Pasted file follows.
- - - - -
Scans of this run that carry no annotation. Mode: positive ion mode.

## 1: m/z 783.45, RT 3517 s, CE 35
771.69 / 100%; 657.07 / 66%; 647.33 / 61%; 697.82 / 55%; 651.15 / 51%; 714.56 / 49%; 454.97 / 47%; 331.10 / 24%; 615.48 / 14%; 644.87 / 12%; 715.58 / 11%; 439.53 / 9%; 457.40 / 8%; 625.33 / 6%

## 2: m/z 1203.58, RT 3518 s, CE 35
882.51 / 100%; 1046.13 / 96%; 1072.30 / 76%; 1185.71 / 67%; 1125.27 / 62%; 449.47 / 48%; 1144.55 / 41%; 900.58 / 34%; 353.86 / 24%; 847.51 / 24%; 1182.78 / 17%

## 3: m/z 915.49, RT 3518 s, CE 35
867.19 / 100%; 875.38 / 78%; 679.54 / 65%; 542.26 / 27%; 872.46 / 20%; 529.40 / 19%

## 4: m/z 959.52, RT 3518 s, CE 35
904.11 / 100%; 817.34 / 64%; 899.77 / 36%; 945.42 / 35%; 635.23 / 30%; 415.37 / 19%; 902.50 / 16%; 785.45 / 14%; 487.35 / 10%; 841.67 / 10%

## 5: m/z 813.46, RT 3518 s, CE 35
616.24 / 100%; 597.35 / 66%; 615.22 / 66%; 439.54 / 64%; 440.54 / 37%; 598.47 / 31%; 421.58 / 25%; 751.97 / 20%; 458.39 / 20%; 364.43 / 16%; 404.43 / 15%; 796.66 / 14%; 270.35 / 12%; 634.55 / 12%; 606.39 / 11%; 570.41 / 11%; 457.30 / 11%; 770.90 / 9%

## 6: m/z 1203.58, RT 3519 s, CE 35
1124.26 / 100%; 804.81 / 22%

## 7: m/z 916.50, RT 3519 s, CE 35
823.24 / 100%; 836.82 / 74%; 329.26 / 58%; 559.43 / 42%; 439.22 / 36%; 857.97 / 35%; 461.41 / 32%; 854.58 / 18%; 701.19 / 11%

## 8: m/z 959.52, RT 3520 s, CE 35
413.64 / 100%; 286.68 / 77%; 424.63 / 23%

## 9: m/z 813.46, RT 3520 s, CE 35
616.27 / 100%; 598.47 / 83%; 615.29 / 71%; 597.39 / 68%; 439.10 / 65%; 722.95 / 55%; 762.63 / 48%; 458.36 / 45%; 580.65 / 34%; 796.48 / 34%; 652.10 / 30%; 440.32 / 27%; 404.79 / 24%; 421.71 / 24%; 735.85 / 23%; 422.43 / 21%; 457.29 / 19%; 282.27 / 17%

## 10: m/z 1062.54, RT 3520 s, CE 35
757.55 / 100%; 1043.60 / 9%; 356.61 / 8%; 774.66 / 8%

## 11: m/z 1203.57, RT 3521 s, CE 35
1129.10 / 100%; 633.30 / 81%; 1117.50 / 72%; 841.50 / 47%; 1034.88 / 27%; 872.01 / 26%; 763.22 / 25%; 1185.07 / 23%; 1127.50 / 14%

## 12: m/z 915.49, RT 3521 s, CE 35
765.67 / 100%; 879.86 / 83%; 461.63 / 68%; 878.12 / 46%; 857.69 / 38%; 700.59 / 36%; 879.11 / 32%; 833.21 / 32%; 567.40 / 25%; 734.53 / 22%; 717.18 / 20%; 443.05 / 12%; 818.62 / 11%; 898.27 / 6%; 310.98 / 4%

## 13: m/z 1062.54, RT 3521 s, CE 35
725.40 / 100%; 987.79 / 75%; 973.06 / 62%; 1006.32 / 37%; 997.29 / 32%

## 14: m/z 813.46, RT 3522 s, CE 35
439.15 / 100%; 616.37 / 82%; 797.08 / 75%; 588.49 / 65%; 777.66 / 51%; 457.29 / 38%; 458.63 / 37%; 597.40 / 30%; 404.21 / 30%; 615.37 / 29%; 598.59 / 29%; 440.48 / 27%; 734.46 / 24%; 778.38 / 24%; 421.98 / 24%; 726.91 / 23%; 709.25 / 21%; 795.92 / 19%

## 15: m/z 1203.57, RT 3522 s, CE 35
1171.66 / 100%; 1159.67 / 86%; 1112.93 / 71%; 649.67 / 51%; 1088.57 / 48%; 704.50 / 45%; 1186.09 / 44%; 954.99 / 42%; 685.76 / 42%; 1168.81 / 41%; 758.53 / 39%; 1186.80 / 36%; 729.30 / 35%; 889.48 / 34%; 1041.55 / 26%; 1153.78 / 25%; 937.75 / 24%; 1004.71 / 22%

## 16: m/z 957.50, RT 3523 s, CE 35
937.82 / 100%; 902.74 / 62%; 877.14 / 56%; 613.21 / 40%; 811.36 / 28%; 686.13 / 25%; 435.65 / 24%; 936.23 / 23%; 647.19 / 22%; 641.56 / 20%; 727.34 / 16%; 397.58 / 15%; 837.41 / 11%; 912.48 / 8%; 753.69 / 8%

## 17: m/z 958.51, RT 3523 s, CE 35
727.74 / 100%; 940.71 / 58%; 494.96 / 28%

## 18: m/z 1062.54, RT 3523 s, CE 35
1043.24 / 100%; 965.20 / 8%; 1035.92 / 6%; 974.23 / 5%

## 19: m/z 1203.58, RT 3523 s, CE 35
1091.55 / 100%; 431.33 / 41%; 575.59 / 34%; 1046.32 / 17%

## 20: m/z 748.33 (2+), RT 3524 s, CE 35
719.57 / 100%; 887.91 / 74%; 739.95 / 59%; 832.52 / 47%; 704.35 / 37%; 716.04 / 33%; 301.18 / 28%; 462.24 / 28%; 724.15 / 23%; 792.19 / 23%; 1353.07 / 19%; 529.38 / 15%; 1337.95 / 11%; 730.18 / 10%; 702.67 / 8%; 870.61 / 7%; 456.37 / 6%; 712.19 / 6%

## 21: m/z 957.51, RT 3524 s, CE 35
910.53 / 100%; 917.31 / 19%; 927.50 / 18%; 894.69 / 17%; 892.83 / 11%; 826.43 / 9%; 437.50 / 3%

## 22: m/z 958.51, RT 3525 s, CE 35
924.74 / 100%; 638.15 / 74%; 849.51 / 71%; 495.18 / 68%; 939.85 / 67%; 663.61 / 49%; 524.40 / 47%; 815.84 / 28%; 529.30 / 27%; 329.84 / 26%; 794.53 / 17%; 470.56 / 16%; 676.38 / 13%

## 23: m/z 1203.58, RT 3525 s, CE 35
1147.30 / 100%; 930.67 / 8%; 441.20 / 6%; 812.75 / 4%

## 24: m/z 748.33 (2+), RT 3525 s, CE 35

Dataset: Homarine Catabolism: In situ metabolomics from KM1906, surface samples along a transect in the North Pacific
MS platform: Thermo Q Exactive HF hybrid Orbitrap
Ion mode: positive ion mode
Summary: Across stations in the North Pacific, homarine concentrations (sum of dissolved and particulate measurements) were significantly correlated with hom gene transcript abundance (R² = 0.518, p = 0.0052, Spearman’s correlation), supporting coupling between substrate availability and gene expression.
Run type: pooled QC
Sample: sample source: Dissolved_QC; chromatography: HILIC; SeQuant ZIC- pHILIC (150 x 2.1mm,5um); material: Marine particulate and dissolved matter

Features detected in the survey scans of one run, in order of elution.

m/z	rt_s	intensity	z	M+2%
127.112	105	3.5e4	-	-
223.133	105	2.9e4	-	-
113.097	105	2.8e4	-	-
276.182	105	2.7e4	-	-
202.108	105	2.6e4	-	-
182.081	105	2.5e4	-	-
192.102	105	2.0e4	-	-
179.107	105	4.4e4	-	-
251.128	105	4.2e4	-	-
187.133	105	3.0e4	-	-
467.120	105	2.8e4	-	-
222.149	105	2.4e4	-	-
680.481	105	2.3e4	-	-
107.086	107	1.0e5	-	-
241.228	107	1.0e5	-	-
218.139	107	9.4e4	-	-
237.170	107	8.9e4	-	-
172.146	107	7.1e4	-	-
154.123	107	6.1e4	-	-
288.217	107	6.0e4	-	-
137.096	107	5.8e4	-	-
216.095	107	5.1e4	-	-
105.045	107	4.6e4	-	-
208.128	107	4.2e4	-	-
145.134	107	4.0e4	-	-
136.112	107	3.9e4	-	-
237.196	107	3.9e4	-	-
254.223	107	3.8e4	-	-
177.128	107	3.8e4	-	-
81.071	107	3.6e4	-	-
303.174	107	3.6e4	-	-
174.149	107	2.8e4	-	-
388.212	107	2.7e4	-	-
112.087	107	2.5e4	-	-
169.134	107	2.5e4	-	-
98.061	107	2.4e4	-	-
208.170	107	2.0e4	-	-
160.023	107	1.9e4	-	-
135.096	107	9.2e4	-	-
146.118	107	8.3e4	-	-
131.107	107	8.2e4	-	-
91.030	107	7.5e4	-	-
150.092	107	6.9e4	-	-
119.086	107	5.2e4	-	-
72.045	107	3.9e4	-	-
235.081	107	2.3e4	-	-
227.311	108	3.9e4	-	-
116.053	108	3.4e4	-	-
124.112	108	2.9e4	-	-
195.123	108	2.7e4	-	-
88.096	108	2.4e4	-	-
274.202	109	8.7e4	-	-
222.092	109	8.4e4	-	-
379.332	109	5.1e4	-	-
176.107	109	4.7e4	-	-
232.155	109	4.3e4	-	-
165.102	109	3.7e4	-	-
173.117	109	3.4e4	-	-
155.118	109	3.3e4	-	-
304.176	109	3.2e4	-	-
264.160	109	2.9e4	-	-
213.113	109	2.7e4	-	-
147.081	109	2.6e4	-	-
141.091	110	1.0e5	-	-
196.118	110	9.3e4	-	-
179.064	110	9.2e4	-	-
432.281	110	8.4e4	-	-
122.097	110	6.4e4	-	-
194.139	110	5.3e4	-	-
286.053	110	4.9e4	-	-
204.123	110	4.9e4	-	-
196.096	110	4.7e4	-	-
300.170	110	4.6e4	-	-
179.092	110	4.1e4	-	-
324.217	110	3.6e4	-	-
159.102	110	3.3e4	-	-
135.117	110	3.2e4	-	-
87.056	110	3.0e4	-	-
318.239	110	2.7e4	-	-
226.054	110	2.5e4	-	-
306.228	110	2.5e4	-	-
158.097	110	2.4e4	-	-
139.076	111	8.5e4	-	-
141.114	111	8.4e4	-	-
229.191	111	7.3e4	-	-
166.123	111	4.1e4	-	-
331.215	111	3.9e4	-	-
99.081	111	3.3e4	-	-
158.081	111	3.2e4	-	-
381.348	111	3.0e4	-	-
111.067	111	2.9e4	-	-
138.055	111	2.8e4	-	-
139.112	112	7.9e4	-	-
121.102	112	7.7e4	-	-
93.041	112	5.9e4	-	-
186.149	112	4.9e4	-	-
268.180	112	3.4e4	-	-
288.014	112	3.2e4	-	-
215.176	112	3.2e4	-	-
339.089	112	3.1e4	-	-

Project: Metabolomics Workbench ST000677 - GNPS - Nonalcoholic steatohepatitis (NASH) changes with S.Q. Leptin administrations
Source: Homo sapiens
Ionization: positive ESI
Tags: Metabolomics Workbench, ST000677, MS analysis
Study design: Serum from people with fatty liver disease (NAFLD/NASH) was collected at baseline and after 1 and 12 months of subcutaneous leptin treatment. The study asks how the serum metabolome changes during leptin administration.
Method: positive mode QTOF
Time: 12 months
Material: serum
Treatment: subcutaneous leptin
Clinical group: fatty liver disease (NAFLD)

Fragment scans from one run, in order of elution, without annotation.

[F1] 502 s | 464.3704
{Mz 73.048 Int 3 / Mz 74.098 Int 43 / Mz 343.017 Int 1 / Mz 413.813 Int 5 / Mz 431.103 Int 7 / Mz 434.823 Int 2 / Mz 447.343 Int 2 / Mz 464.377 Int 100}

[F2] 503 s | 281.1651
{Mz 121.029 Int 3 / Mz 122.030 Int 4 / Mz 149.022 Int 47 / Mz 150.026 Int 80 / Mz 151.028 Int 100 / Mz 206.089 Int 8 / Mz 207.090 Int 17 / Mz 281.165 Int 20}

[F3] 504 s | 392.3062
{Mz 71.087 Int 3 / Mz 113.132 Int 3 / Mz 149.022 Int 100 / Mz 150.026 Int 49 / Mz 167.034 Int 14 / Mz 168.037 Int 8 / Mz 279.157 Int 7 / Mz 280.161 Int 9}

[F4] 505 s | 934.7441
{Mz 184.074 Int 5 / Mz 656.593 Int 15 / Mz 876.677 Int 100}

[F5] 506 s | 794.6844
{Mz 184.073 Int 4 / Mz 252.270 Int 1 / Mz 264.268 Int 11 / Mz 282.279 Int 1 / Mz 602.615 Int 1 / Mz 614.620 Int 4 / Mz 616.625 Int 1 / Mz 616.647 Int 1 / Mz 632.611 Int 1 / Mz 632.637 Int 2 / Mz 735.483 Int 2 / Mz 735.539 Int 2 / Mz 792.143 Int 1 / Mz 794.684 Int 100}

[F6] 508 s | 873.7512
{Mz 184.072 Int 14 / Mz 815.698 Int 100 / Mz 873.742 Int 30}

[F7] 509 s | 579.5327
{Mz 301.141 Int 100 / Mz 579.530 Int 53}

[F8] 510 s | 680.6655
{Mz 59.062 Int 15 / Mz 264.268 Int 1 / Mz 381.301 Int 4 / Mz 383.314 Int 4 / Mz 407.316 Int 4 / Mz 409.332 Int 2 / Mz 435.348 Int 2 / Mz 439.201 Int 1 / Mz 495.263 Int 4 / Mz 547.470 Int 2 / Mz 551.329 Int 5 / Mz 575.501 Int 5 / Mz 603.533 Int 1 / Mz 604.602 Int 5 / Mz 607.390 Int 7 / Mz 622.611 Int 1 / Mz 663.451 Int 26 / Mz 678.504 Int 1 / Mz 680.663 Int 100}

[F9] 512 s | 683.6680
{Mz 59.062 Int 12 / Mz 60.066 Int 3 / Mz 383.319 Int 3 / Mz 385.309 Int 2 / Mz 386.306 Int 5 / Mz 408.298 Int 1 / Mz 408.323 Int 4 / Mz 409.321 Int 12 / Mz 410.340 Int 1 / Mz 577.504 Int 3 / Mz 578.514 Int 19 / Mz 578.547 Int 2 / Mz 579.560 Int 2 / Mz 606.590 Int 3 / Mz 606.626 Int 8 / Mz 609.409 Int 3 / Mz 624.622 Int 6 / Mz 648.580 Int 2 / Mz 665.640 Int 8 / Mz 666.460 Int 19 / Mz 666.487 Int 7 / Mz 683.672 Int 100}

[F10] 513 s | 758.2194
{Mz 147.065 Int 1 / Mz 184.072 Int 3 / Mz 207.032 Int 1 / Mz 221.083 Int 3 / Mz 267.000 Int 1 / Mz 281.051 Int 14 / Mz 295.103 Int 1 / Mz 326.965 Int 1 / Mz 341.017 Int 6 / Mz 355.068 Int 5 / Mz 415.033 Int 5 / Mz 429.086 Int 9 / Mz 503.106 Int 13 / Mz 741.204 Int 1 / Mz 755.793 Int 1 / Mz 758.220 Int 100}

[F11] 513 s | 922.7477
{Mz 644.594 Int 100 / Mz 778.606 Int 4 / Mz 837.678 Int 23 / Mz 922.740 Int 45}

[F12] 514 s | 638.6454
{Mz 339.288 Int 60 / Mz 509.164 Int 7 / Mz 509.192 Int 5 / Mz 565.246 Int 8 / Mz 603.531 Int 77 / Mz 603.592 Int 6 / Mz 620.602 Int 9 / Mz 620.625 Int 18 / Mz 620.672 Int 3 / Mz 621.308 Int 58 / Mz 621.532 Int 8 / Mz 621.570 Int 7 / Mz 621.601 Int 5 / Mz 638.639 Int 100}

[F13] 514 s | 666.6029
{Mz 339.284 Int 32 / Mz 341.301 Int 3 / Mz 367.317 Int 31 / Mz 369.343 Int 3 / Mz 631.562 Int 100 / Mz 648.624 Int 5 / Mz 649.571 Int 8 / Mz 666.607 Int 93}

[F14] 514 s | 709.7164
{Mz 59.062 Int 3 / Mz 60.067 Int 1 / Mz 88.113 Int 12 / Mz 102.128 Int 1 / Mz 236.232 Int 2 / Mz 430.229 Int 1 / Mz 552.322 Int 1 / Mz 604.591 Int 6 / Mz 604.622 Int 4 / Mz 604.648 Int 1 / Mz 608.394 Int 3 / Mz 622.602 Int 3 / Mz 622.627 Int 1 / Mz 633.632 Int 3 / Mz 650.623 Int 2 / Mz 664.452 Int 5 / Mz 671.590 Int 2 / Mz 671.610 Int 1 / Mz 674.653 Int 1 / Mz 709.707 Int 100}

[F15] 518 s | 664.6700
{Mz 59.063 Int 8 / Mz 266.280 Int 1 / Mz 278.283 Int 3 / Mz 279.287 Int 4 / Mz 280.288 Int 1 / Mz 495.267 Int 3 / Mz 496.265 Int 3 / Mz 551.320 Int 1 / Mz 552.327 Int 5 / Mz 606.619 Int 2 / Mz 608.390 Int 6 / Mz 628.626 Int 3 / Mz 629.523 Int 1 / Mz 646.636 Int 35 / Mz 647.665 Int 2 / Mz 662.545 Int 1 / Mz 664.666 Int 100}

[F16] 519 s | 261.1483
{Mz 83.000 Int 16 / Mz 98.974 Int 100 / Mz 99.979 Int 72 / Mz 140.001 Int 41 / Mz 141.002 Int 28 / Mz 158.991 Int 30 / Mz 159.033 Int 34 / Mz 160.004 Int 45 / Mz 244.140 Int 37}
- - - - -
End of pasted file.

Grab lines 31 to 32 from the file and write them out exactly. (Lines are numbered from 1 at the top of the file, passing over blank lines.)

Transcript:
1171.66 / 100%; 1159.67 / 86%; 1112.93 / 71%; 649.67 / 51%; 1088.57 / 48%; 704.50 / 45%; 1186.09 / 44%; 954.99 / 42%; 685.76 / 42%; 1168.81 / 41%; 758.53 / 39%; 1186.80 / 36%; 729.30 / 35%; 889.48 / 34%; 1041.55 / 26%; 1153.78 / 25%; 937.75 / 24%; 1004.71 / 22%

## 16: m/z 957.50, RT 3523 s, CE 35